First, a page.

Sweden Travel Guide: Things to Do, See and Eat visiting Sweden


Sweden Travel Guide


Being one of the most peaceful nations in the world and renowned for having one of its most robust welfare systems, Sweden is a fascinating place on a planet that often lacks these two qualities elsewhere.

Despite the perception that this might mean that there might not be anything of consequence to see here, its rich medieval history, its collective love of the arts, and its wide open spaces (especially in the mostly empty north) will prove that notion to be a lie shortly after your arrival here.

Currency: Swedish Krona

Languages: Swedish, Finnish What To Do

Shortly after getting settled upon arrival in Stockholm, make the Vasa Museum your first stop on your tour of Sweden. This place is one of the most popular maritime museums in Europe, and one of the most visited museums in all of Scandinavia.

The main attraction that draws in people year after year is the carefully extracted and preserved remains of a 17th century gunship known as the Vasa, which sank on its maiden voyage back in 1628.

While there are other exhibits related to the life and times of the era in which the Vasa lived its short life, there is no escaping the fact that the ship itself dominates the attention of all that enter, as the building has been built around this mammoth but gorgeous specimen of 16th century European shipbuilding.

For those that can’t get enough of looking at and learning about marine vessels, there are four other museum ships docked outside the building available for their viewing pleasure.

Fun fact: Sweden is a constitutional monarchy, with figurehead royals still residing in palatial residences across country. One of their finer buildings that is accessible by the general public is the Drottningholm Palace, which was built in the 16th century to replace a castle that burnt down by accident. Inspired by a French royal palace in Versailles, the opulence in its construction, the lush gardens on site, and the Chinese-style pavillion influenced UNESCO to declare it a World Heritage Site in 1991.

When you get to Sweden’s southernmost major city, be sure to include the Gothenburg Art Museum in your itinerary. This cultural cornerstone holds the world’s finest collection of Nordic art , with many of the best pieces dating from the late 19th century. This major cultural attraction isn’t just notable for having art pieces from the best artists in Scandinavia, as it also holds many spectacular works of art from luminaries such as Picasso, Monet and Rembrandt.


Of all the people on Earth, Swedes are one of the most fortunate when it comes to vacation days, and when they use them, many choose to go camping in Gotland, a rural island that is Sweden’s largest.

While its bucolic countryside and calming seascapes will appeal to travelers that are similarly outdoor-minded, there are many reasons to visit for those that consider themselves indoor cats, as there are many untouched medieval churches (in varying states of disrepair) dotting the island just waiting to be discovered by you.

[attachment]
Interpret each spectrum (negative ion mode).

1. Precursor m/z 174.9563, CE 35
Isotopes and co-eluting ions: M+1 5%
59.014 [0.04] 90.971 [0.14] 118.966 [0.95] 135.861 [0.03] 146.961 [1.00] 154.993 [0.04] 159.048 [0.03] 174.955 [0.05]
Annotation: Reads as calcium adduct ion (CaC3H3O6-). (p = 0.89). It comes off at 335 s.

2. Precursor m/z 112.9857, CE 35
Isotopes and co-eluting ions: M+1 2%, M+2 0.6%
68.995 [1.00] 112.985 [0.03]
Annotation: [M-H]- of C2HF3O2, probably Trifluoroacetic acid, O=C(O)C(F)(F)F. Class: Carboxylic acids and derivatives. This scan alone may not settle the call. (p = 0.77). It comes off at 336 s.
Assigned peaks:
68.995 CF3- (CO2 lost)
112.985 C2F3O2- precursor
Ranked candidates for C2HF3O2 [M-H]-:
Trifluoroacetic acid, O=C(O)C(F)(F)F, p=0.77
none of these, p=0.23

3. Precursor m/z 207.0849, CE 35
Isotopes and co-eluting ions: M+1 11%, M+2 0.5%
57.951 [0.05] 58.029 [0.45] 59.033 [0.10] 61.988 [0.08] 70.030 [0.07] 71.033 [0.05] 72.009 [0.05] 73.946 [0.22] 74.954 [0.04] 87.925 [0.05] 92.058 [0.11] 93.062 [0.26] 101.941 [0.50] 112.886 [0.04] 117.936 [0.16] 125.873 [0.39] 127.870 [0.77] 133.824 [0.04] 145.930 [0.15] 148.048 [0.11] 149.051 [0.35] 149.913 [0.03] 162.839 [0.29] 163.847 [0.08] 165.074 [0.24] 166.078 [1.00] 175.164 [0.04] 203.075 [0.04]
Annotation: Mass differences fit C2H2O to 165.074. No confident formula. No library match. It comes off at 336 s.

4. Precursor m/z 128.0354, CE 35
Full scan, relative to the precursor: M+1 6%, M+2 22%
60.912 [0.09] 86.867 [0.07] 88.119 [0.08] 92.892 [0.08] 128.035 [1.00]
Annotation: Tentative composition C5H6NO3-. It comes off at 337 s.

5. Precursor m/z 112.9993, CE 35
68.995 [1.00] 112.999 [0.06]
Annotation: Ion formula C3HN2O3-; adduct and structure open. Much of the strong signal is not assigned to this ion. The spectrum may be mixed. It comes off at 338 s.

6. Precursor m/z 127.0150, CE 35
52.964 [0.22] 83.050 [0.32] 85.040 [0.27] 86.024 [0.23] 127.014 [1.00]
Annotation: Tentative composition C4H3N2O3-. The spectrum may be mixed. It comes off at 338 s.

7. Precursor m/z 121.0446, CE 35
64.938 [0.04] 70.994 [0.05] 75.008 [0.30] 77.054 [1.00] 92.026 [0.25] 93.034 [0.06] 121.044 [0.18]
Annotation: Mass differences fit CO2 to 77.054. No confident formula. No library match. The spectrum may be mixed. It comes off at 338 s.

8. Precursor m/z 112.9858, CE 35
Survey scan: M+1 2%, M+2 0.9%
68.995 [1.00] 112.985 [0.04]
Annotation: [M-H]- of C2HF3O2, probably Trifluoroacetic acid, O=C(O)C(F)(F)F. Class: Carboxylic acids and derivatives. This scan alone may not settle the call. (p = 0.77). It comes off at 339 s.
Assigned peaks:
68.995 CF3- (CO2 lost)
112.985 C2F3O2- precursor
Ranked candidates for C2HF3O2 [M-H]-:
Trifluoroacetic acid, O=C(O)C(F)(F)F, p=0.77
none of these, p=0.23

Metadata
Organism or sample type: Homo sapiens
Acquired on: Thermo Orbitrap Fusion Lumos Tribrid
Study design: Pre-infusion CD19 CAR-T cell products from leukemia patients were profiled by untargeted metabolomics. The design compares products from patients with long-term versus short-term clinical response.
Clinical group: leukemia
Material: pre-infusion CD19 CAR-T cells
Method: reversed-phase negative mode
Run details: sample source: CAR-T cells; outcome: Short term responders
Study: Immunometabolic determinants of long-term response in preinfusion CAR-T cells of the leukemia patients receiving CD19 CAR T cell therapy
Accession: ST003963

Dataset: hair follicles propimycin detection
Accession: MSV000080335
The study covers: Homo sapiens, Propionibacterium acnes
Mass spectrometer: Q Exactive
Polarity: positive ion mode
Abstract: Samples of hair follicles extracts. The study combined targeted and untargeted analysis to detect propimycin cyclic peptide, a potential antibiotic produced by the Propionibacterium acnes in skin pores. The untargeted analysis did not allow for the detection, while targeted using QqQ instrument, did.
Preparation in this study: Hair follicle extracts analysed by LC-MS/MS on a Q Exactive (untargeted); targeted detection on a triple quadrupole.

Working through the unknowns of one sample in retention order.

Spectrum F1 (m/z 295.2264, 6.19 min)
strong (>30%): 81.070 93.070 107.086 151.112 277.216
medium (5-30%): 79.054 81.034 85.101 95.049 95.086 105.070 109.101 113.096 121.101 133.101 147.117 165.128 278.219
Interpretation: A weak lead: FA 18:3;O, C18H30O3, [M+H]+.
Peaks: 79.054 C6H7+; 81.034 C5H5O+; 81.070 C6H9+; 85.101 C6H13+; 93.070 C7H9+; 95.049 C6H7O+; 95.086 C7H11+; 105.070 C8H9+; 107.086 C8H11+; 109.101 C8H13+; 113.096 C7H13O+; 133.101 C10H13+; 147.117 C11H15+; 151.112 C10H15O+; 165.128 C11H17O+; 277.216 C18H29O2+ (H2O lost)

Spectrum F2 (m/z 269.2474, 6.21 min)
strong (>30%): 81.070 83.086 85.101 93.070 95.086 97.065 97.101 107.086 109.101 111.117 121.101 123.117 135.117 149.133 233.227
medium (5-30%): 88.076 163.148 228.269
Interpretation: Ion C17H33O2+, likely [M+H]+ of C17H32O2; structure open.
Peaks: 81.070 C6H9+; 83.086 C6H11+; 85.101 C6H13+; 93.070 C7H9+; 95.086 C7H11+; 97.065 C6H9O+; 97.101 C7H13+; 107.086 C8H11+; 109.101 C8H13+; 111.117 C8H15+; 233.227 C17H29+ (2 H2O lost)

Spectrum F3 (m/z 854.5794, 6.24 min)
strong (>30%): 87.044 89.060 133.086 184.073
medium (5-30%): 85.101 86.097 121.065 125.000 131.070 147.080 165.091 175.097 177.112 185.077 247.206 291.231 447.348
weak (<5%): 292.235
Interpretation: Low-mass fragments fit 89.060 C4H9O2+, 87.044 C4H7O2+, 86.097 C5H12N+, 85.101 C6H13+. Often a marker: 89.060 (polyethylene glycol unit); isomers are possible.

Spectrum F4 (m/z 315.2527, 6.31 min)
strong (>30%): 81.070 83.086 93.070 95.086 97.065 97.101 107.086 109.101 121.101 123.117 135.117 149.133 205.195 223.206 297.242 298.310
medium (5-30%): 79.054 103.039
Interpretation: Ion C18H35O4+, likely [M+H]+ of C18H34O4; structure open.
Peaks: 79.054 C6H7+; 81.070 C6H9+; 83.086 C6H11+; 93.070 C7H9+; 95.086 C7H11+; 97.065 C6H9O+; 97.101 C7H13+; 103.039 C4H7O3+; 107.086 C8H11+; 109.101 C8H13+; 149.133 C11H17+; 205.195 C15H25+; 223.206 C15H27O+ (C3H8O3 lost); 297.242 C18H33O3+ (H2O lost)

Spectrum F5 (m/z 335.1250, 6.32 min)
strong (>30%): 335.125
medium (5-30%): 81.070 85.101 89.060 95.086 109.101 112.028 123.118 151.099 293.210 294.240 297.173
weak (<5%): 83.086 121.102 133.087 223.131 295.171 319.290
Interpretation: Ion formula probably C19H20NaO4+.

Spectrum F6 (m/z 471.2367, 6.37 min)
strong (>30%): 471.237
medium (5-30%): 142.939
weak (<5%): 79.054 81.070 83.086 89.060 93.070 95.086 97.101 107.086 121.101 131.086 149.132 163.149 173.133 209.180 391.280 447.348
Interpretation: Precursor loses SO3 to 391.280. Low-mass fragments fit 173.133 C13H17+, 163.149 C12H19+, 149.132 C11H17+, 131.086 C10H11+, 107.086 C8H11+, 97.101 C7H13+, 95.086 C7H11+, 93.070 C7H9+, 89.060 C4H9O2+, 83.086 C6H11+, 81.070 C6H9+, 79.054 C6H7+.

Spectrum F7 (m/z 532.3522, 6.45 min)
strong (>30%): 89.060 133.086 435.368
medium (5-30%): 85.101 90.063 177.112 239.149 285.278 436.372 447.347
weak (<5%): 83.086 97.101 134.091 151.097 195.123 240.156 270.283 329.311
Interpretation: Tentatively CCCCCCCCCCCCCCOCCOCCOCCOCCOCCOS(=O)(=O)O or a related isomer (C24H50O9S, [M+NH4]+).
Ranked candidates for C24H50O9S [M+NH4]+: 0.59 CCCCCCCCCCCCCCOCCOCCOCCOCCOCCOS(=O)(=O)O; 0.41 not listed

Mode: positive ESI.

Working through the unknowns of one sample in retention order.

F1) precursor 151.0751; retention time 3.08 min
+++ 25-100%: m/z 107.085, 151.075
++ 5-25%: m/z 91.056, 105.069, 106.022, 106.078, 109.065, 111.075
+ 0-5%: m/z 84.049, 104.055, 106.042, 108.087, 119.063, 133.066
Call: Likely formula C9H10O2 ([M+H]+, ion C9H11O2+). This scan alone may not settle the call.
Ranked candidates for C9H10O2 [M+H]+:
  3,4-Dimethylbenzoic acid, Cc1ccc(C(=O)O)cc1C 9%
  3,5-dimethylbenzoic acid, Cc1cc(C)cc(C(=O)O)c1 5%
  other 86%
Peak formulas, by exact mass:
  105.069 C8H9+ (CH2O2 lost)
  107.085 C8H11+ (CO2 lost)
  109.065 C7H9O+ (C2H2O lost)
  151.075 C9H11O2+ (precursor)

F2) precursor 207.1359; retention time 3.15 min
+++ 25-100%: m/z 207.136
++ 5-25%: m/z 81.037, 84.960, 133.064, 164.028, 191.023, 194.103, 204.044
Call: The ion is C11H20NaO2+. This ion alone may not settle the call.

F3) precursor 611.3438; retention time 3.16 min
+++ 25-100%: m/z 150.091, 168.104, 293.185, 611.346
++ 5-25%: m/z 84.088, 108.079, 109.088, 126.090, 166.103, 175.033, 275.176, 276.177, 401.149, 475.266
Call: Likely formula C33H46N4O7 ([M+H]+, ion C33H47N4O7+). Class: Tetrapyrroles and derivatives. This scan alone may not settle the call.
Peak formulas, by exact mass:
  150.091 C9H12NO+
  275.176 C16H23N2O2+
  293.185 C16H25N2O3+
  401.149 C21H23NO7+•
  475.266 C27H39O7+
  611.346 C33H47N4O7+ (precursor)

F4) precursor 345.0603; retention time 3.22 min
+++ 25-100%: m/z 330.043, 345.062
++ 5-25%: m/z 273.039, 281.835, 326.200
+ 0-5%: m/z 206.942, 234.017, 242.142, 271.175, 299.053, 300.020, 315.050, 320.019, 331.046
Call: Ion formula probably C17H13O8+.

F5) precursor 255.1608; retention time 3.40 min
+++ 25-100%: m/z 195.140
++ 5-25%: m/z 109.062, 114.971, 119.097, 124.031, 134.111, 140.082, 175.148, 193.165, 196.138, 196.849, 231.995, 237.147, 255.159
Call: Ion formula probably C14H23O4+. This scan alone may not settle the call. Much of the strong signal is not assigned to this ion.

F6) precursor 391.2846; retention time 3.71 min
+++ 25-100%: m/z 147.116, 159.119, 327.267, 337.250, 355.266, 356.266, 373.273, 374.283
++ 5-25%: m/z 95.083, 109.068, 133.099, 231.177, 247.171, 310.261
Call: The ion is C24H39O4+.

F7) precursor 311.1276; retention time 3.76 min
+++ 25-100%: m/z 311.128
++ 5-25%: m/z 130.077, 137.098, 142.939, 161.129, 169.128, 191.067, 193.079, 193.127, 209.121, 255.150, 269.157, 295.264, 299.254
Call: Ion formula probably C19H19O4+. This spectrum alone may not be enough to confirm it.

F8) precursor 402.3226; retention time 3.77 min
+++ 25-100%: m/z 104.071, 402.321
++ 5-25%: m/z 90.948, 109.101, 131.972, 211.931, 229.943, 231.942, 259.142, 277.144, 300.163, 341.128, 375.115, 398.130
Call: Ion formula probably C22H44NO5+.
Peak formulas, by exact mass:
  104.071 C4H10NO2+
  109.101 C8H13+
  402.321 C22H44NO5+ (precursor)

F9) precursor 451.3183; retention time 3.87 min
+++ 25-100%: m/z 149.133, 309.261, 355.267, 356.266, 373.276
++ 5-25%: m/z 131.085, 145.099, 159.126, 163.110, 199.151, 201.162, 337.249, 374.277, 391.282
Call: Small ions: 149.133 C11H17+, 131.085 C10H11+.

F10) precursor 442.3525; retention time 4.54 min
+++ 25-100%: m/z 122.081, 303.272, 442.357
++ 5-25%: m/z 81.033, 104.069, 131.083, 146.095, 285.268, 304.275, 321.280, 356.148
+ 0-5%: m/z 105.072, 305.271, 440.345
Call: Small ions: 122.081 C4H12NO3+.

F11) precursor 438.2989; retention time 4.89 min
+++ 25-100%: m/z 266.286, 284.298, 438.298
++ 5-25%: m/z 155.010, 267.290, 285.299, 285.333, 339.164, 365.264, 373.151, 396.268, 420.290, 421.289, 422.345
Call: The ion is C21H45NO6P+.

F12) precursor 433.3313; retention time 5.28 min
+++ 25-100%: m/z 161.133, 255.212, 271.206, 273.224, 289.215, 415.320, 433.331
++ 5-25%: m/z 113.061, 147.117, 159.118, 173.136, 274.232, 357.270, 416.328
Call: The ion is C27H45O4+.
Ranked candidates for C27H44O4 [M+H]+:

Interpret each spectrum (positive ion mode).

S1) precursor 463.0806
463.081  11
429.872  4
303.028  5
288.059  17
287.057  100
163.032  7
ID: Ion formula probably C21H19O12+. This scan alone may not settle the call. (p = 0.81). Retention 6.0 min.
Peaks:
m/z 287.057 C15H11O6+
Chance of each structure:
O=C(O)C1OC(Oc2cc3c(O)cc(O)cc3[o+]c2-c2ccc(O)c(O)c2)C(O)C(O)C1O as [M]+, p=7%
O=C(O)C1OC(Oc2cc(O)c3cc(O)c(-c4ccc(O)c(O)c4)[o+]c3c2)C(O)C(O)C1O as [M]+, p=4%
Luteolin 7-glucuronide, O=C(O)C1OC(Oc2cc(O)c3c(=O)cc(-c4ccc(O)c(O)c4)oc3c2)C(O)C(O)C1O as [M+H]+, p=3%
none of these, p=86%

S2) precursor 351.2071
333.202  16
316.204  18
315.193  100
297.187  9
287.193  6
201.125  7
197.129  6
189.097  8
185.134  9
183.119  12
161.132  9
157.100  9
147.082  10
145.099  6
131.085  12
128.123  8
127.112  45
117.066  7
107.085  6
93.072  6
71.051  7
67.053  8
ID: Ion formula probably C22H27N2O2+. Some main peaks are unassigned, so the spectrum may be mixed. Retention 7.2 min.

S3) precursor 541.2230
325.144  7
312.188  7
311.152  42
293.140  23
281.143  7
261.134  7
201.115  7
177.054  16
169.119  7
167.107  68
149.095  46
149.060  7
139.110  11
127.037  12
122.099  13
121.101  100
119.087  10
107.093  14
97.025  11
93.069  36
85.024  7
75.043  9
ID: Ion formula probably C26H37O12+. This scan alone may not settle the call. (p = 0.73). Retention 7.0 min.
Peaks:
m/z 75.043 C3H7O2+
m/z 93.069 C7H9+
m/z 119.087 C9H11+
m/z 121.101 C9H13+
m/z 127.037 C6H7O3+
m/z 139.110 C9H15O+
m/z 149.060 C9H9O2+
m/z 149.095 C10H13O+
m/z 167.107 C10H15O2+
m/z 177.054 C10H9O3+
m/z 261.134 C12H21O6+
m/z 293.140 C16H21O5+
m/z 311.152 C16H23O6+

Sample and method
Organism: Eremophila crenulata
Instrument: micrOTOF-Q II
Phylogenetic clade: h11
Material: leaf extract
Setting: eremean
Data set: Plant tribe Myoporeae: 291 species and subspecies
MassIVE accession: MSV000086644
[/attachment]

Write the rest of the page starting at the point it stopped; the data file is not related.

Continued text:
As well, Visby, the capital of this island province has been lauded by UNESCO as a prime example of a walled Hanseatic town that used to be common across Northern Europe, making it a great place to linger for a day or two.

Those that are truly looking to get away from it all will want to head up to Norrland, which is the sparsely inhabited and densely forested hinterland found in Sweden’s subarctic north. Despite that shiver-inducing description, summer here is actually quite lovely, with the Midnight Sun never quite setting for a few weeks on either side of the Summer Solstice (usually around June 21).

In winter though, the focus shifts to the show that Aurora Borealis (or the Northern Lights) puts on every night, and with the long months of winter cold and snow being in full effect, attractions like the world famous Ice Hotel also do their part to keep the tourists coming into one of the chillier places on Earth between December and April.


What To Eat

While it is a bit of a cultural stereotype encouraged by the worldwide expansion of Ikea furniture stores, Köttbullar or Swedish meatballs are still a popular staple in Swedish cuisine in the present day. Served with cream sauce, a side of mashed potatoes and lingonberry jam, it is a widely anticipated dish that most Swedes enjoy immensely.

Another culinary keystone of the Swedish diet is so routine that it is often served on a special day (Thursday), Artsoppa (pea soup) is a meal that you must have before departing the country. Served with pork and thin pancakes on the side, it is a meal that will insulate you from the inside on the cooler days that you might experience when visiting this nation.

One dessert unique to Sweden is Ostkaka, which is a form of cheesecake that differs markedly from the American version. Unlike the latter type, Ostkaka is more cake-like, with a hint of almond flavouring throughout. Have some with some lingonberry or cloudberry jam on the side!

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  1. says: Katrin

    Beign a Swede and living just north of Stockholm, I must say you have done a good job capturing the essence of us 🙂

    But, when in Stockholm there is one thing I think you must do, and that is to get on a tour boat and visit the archipelago. Do you know it consists of 30 000 islands of varying sizes? A nice destination is Sandhamn, where you can get a meal all year round, and also stay for the night at the hotel. Most of the other destinations only have open during the summer months, but then the archipelago is bustling with life and activity and there are plenty of destinations to visit!